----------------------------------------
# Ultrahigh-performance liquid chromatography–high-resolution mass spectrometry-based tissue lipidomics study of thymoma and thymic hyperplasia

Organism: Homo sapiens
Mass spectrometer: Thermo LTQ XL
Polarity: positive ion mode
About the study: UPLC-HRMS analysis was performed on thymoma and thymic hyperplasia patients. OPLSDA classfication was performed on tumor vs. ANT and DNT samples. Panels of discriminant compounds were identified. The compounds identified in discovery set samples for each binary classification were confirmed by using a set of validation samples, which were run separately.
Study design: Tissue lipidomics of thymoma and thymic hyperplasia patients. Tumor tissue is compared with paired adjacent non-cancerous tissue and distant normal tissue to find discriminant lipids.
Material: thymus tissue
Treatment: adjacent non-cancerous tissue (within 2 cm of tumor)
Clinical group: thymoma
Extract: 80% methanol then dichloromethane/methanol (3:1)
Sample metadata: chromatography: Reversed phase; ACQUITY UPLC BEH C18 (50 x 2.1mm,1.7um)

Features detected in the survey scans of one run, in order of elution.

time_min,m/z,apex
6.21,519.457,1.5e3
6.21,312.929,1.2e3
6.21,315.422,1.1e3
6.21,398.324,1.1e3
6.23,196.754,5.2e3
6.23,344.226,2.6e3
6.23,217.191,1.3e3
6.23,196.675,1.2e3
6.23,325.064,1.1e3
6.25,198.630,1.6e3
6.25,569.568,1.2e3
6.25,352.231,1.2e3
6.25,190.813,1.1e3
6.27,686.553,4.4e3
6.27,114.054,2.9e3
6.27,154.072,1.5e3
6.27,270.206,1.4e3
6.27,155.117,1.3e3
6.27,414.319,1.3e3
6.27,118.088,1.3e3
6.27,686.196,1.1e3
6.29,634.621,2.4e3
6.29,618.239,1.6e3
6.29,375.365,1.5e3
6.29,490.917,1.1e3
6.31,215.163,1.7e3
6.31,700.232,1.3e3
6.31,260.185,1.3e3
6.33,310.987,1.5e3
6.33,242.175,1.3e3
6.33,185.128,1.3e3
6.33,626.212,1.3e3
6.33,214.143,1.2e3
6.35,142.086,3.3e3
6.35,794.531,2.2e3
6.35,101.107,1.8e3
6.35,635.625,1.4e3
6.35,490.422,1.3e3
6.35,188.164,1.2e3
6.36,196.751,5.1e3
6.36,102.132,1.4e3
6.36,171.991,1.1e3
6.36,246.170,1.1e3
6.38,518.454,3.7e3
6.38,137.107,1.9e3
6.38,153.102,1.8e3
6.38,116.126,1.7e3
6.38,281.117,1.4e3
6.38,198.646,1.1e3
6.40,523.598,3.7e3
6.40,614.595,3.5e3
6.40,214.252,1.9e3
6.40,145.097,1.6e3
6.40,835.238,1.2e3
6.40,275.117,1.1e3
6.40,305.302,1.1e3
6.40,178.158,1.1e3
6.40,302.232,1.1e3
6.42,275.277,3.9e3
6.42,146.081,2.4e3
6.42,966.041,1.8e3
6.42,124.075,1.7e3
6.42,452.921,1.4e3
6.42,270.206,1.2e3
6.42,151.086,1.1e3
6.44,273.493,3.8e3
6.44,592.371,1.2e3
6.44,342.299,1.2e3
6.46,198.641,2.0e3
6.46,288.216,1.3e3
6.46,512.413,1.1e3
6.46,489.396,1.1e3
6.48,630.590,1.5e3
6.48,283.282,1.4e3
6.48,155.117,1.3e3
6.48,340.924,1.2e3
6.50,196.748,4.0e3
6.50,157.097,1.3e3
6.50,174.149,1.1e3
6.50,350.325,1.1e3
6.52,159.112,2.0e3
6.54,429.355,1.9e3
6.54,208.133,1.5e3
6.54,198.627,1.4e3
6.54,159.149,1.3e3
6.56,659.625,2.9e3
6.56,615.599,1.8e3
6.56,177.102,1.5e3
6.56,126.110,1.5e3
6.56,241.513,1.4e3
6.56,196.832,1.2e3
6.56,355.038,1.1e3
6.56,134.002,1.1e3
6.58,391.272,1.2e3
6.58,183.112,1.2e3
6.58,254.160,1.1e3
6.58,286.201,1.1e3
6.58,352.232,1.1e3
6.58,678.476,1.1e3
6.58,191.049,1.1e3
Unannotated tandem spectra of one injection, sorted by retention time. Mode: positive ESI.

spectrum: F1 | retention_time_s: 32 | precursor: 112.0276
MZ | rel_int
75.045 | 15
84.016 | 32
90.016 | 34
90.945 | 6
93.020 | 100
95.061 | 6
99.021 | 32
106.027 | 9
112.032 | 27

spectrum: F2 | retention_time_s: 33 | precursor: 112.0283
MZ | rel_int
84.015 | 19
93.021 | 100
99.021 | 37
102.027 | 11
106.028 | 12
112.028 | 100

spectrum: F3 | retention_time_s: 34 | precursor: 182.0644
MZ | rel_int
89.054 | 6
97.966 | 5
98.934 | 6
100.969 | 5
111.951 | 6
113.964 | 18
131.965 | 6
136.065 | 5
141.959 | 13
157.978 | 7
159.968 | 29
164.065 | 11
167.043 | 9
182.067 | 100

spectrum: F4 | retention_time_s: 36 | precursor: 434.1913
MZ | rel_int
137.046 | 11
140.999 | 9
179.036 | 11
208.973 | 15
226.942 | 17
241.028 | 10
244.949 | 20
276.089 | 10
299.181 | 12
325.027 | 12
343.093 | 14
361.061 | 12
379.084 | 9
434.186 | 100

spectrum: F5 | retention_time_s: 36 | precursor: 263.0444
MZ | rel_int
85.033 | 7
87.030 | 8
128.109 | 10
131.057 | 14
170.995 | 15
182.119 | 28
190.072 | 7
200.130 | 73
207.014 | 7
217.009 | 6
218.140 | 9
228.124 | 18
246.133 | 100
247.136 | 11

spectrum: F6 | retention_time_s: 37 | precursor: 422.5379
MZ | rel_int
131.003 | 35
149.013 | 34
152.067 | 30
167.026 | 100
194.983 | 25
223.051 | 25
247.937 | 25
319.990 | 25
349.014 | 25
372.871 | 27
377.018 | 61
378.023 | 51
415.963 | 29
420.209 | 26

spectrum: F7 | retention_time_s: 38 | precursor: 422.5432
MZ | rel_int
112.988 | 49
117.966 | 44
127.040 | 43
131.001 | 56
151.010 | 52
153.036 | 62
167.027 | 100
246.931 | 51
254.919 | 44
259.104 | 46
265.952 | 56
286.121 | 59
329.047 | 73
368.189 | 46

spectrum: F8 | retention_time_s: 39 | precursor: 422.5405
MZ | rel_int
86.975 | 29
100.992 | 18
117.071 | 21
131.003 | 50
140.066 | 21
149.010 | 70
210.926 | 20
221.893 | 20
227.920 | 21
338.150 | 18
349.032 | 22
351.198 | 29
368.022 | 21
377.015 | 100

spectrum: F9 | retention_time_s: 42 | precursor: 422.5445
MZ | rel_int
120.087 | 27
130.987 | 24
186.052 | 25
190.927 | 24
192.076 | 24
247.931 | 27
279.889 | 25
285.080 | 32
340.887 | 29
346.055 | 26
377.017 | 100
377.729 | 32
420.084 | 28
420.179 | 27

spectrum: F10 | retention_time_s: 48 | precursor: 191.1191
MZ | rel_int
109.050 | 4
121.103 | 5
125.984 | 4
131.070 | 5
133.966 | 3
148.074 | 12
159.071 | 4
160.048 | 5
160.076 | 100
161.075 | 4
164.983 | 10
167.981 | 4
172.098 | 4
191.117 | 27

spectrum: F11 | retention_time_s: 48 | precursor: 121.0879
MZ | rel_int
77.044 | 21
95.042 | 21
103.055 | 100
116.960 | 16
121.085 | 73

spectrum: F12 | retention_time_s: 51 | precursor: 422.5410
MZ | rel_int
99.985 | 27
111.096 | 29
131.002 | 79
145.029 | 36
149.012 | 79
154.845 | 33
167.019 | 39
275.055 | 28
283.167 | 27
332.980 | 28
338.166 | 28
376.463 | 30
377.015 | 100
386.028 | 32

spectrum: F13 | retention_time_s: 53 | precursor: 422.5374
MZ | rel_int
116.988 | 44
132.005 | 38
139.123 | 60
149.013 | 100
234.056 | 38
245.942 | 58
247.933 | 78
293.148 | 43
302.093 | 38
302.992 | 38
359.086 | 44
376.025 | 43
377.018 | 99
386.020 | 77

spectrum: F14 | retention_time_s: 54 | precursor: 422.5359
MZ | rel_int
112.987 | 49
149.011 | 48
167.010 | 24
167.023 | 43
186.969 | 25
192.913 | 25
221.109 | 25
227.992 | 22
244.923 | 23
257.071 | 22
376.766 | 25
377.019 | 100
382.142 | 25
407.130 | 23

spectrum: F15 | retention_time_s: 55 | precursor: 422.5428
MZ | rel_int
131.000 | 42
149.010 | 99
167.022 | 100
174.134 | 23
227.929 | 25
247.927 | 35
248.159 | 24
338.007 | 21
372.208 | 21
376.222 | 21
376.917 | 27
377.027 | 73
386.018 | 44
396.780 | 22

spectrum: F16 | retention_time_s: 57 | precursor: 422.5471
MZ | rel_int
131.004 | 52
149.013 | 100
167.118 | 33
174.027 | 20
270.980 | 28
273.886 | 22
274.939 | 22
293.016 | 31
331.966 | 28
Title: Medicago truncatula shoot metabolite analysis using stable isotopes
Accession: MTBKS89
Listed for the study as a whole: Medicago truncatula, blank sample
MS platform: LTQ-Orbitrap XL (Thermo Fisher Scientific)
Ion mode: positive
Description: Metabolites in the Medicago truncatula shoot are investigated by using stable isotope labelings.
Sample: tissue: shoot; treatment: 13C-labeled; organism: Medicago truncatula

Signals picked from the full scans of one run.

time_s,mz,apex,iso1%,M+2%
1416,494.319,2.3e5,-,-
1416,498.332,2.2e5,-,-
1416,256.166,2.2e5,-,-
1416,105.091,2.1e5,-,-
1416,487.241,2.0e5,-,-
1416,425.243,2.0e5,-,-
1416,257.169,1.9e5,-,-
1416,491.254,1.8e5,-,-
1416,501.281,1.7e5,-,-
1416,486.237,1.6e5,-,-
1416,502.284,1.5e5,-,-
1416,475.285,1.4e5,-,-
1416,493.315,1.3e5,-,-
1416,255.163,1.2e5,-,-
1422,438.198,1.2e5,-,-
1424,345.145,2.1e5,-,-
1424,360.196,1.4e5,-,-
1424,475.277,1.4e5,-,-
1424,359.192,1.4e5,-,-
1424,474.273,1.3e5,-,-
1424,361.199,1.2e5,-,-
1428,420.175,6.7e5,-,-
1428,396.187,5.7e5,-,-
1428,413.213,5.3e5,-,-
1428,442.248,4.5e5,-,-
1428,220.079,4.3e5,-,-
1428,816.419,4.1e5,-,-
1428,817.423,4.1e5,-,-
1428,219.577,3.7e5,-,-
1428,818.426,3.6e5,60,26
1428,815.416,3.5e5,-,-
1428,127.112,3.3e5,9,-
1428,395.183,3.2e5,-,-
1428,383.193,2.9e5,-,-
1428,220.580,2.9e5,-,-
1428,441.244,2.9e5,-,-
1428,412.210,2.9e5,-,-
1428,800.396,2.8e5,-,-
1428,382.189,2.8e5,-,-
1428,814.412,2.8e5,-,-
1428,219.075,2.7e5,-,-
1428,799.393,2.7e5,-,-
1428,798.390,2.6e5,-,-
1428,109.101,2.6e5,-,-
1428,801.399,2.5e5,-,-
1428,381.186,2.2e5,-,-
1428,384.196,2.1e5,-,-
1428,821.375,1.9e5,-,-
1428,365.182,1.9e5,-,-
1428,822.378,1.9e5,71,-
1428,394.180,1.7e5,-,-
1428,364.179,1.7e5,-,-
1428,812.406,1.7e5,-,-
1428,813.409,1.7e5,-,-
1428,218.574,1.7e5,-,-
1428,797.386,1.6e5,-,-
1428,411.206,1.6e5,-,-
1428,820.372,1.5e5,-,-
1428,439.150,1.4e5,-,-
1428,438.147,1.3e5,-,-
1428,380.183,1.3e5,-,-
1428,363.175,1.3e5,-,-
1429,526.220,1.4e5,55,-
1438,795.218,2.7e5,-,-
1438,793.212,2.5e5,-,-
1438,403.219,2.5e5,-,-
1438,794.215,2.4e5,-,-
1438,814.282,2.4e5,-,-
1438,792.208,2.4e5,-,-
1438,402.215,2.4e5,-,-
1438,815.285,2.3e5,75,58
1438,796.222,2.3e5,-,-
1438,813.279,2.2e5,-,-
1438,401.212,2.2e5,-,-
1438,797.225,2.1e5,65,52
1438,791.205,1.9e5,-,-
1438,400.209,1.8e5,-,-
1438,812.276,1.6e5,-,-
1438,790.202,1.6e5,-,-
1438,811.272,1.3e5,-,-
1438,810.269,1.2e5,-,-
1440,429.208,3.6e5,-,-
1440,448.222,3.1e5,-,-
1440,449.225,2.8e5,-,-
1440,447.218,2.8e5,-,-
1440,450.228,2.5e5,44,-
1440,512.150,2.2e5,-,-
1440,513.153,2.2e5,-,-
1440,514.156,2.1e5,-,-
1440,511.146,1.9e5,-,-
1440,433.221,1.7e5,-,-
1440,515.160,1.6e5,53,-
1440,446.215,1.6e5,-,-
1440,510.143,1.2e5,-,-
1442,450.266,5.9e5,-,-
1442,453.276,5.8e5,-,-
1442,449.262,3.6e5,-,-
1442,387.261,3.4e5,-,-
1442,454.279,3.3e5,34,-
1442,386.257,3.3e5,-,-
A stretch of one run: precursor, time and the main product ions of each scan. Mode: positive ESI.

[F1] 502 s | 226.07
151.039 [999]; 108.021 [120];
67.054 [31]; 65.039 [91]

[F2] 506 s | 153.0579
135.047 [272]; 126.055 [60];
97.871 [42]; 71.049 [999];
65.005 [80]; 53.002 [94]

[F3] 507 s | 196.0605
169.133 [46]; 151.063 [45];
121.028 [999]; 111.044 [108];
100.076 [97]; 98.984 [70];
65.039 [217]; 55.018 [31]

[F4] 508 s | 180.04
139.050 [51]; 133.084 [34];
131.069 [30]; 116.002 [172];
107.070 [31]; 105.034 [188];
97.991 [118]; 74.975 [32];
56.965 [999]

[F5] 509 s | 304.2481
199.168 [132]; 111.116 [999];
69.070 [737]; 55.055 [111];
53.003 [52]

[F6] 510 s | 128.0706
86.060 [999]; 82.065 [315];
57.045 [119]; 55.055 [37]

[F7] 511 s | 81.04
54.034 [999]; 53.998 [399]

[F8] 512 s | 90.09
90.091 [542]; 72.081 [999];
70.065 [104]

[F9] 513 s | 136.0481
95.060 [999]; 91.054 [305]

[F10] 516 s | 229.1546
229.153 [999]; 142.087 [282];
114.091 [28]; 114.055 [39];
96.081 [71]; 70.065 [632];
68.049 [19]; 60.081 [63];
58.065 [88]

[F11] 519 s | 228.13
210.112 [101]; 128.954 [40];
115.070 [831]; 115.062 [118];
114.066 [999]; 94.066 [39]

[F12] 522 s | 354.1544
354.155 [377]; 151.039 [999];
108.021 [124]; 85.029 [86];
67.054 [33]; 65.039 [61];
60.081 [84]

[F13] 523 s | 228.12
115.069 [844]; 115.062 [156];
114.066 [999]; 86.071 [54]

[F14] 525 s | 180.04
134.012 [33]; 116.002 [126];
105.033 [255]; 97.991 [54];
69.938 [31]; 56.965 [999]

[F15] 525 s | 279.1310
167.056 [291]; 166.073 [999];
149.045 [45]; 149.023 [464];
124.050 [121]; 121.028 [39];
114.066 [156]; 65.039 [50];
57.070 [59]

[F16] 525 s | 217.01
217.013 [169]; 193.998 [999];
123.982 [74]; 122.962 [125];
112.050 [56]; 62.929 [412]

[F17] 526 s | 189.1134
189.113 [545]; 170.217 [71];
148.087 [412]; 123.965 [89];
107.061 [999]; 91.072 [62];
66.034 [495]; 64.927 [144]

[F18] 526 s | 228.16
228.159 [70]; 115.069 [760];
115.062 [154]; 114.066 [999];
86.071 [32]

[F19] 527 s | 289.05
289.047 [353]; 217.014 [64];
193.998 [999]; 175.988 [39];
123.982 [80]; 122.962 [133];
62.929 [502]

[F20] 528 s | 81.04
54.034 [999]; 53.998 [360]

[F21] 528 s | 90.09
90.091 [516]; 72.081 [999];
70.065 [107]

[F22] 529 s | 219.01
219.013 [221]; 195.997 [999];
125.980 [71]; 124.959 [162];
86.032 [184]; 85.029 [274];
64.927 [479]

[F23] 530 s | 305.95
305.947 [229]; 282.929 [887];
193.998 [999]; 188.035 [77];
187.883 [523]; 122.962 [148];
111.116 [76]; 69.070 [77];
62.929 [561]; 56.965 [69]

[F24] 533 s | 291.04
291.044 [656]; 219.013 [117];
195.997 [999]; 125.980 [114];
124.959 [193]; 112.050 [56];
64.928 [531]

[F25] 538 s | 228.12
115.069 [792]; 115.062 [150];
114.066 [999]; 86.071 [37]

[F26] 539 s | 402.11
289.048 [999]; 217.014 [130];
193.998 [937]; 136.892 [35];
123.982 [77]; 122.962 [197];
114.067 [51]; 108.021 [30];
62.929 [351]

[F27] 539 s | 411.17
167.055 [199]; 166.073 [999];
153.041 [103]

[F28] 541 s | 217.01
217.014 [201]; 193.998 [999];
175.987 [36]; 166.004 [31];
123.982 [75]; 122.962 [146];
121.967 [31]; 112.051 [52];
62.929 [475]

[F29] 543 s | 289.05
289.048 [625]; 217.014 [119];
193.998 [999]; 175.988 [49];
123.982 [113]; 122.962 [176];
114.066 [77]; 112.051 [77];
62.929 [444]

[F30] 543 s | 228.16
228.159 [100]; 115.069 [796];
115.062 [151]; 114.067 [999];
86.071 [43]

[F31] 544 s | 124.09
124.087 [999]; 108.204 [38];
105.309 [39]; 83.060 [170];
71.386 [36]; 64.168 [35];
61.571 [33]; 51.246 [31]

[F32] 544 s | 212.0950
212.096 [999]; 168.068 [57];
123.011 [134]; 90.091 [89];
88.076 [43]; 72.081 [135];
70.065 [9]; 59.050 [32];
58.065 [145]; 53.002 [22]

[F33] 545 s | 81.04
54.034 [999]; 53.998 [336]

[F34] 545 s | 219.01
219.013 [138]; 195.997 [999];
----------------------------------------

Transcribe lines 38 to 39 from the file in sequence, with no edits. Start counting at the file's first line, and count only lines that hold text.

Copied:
6.29,490.917,1.1e3
6.31,215.163,1.7e3